Feeding the 5,000
In 2017, Journey Church in Kenosha, Wisconsin, created a volunteer disaster response team (DRT) to handle potential emergencies in the area. In the ensuing months, the team has handled the aftermath of catastrophes such as structure fires and flooding.
“COVID-19 is the first large-scale incident,” says DRT team leader Jeff Berard, 64, a program manager at GE Healthcare.
During the past two Sundays, as the church has held online worship services, a team of volunteers has distributed groceries to feed 5,000 people, Berard says. Recipients drove their vehicles through the church parking lot. The line stretched for two miles.
Nearly 100 volunteers — 80 percent of them adherents of Journey Church — are part of the team. However, because of the physical distancing requirements in place due to the pandemic, only 30 could gather to carry off the mass distribution of food March 29 and April 5.
Berard says the crews — 15 people to set up on Saturday and another 15 to hand out on Sunday — already had passed background checks so they could quickly mobilize for the emergency. The church gave away 80,000 pounds of food to 1,700 families in the span, nearly all of them unconnected to the church.
Executive Pastor Bob W. Griffith began thinking about forming a disaster response team a decade ago after flooding occurred in Kenosha, a city of 100,000 residents midway between Milwaukee and Chicago.
“When disaster hits, if we don’t think about it ahead of time, we’ll always be in reactive mode,” says Griffith, 44. “Response must be a coordinated, multifaceted approach with the community.”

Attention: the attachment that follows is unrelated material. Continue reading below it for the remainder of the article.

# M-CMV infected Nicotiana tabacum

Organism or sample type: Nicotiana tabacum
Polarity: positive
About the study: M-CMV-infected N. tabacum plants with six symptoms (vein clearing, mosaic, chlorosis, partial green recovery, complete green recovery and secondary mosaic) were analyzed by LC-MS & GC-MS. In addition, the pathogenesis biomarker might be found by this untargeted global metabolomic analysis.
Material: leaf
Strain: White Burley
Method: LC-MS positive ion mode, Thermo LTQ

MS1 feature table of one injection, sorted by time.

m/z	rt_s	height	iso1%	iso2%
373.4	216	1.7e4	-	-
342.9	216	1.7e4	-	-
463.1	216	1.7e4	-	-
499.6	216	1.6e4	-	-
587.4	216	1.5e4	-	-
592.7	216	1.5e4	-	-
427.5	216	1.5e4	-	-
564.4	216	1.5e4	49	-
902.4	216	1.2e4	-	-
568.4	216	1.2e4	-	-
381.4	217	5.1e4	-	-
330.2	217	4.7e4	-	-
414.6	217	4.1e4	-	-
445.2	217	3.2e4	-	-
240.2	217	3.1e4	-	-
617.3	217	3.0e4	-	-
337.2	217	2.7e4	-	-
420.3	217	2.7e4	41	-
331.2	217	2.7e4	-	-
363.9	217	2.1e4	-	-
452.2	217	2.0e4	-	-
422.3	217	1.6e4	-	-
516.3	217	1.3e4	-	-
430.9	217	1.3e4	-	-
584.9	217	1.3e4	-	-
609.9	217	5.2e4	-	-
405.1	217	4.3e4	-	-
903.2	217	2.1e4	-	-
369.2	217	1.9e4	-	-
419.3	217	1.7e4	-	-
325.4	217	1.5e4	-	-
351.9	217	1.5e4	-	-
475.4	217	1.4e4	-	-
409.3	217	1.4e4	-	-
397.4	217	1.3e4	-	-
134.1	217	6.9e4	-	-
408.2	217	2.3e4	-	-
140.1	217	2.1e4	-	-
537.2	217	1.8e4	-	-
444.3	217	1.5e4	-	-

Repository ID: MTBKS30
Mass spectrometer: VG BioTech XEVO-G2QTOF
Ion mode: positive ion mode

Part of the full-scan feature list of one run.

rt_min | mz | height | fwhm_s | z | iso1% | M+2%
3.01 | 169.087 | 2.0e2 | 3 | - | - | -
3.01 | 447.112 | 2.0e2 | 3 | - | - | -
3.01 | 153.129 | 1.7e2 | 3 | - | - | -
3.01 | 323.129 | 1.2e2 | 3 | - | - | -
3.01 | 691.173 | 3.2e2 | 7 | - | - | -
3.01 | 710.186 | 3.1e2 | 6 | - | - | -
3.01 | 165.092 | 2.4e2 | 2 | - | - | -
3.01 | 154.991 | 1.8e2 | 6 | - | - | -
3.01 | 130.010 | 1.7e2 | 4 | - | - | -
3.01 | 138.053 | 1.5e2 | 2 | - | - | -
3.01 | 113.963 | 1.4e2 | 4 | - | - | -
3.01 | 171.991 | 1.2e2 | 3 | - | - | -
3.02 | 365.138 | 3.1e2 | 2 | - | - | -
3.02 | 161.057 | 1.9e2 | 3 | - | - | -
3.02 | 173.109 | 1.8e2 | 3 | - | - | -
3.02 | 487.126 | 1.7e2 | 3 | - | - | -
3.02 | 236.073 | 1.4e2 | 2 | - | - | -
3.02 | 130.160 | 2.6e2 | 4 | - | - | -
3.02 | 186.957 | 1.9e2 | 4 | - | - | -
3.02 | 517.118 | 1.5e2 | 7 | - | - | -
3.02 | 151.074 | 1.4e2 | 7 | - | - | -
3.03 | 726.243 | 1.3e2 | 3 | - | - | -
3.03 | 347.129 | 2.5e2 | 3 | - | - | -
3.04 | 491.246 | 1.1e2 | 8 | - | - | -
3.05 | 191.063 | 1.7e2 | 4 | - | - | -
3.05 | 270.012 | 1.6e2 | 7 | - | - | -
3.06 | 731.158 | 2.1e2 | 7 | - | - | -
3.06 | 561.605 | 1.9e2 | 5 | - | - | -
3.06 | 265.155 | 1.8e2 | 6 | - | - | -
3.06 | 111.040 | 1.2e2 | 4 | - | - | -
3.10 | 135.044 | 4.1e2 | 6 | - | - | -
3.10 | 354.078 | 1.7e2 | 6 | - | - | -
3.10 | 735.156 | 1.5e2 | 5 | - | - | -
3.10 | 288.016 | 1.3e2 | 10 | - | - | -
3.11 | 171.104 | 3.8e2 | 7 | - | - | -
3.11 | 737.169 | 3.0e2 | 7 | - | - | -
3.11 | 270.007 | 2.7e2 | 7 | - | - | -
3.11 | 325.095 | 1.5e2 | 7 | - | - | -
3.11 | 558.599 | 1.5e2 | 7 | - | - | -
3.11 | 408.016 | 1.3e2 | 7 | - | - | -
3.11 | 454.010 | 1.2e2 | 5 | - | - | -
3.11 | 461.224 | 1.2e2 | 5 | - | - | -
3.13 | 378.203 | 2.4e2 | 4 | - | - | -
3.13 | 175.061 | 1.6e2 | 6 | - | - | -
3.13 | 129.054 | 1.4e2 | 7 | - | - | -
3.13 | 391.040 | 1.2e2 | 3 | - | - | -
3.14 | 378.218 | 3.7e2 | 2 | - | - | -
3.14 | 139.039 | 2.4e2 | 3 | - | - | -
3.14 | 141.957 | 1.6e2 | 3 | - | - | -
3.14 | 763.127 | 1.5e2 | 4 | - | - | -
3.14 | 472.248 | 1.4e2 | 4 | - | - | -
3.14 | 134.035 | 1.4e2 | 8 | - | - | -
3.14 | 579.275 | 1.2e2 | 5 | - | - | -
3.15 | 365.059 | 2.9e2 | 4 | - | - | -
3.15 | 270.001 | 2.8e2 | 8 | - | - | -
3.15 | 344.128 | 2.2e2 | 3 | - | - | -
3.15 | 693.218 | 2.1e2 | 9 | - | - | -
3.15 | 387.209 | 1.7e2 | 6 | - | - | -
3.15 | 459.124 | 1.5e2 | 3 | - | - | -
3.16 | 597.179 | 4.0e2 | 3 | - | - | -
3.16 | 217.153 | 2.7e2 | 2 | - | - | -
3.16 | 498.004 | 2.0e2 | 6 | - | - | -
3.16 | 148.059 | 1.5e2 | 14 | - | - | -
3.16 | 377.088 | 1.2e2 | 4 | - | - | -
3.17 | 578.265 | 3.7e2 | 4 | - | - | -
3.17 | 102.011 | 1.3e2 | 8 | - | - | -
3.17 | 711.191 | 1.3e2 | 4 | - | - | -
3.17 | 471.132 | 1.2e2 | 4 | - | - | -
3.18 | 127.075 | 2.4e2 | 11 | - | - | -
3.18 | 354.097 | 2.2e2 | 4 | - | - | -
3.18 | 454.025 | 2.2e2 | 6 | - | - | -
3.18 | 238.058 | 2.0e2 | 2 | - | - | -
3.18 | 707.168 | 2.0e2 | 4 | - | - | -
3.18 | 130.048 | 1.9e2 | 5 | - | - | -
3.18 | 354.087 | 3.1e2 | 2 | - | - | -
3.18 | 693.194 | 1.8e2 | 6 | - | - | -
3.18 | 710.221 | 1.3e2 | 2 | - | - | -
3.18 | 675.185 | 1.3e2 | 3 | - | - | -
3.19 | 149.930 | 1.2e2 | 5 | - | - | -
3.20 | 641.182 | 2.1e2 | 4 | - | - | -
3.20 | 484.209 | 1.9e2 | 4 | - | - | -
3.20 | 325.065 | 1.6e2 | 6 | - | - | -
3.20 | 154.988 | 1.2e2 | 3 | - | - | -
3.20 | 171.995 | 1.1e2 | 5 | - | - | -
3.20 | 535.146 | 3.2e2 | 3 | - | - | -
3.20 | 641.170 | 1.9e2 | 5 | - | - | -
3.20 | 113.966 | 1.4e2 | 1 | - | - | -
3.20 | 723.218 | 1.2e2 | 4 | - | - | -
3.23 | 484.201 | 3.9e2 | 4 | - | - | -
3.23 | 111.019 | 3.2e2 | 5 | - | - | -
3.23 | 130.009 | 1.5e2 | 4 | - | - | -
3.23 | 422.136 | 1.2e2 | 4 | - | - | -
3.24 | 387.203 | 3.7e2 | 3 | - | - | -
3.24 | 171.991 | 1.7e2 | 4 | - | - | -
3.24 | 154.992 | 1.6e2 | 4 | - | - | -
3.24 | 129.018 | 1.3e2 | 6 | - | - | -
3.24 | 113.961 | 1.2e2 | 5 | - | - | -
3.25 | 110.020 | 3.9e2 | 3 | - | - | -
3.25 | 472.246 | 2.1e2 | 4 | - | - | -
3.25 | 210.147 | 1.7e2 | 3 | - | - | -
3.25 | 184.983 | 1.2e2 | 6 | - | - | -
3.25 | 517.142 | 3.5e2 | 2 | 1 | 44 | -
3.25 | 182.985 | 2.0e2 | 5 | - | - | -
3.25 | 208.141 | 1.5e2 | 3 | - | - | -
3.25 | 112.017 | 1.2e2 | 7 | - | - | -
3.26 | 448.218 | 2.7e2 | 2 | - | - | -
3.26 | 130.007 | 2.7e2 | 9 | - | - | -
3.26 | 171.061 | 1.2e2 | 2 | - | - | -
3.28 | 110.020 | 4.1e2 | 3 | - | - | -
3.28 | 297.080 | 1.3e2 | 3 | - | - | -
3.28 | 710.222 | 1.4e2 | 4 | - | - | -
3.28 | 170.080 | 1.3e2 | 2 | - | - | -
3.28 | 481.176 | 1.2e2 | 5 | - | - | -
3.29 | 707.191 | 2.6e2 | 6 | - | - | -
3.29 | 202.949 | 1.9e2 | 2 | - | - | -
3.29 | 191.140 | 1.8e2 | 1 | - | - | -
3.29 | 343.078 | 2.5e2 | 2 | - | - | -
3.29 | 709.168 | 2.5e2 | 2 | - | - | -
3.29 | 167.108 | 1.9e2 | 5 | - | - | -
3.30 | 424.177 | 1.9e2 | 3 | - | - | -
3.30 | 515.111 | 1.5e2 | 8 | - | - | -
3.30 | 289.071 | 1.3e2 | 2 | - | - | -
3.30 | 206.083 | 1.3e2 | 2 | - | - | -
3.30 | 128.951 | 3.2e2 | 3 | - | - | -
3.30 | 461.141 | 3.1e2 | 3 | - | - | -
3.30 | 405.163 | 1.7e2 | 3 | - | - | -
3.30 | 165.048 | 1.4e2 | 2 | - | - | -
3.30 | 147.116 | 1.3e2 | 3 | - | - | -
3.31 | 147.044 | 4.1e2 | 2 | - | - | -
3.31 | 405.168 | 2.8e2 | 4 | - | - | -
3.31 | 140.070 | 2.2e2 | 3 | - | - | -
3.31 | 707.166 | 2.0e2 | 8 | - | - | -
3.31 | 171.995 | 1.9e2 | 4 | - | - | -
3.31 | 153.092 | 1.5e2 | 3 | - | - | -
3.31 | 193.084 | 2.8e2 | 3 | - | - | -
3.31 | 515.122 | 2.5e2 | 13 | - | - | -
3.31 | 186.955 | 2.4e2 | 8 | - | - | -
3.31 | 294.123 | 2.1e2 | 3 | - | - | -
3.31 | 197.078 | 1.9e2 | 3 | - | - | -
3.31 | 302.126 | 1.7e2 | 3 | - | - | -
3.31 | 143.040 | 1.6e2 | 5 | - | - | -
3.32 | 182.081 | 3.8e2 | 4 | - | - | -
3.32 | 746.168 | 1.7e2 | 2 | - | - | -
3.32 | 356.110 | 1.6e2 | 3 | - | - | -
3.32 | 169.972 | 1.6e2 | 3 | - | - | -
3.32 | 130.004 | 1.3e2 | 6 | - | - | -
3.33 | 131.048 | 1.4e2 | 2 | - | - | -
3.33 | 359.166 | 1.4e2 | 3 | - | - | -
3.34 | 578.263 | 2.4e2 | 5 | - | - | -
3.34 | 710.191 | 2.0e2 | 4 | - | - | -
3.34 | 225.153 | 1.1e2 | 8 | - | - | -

The church partnered with Kenosha County to secure credentials for volunteers to help in such a scenario. Other congregations, businesses, food pantries, and emergency services personnel are all part of the effort. Convoy of Hope donated supplies when the DRT got off the ground 2½ years ago. The church of 3,000 regular attendees has a reputation in the community for leadership in such areas as foster care.
“We had been planning for a moment like this, when the whole world changed in a weekend,” says Griffith, who has been on staff at the church for 12 years. “We quickly received approval from the county and the state to gather and distribute food, an essential resource.”
Because schools and restaurants had a surplus of food in the wake of canceled classes and the elimination of dine-in eating, Journey Church procured mass donations of groceries. Feeding America, a food bank, and Gordon Food Service, a grocery chain, trucked in the giveaway items.
Word about the distribution spread on social media, being shared 650 times, more than anything the church had posted on Facebook in the past. About 1,770 people received groceries the first Sunday and more than 3,000 the second. A pair of church members offered curbside prayer at a distance to vehicle occupants after they picked up items.
“We gave each car a grocery cart full of food,” Griffith says.
Perhaps not coincidently, the church also had its highest online attendance ever, 2,000 viewers, over the past weekend. Pre-COVID, Journey Church conducted four weekend services on three campuses.
Griffith says the church is evaluating the possibility of future distributions, which will depend largely on food availability from suppliers.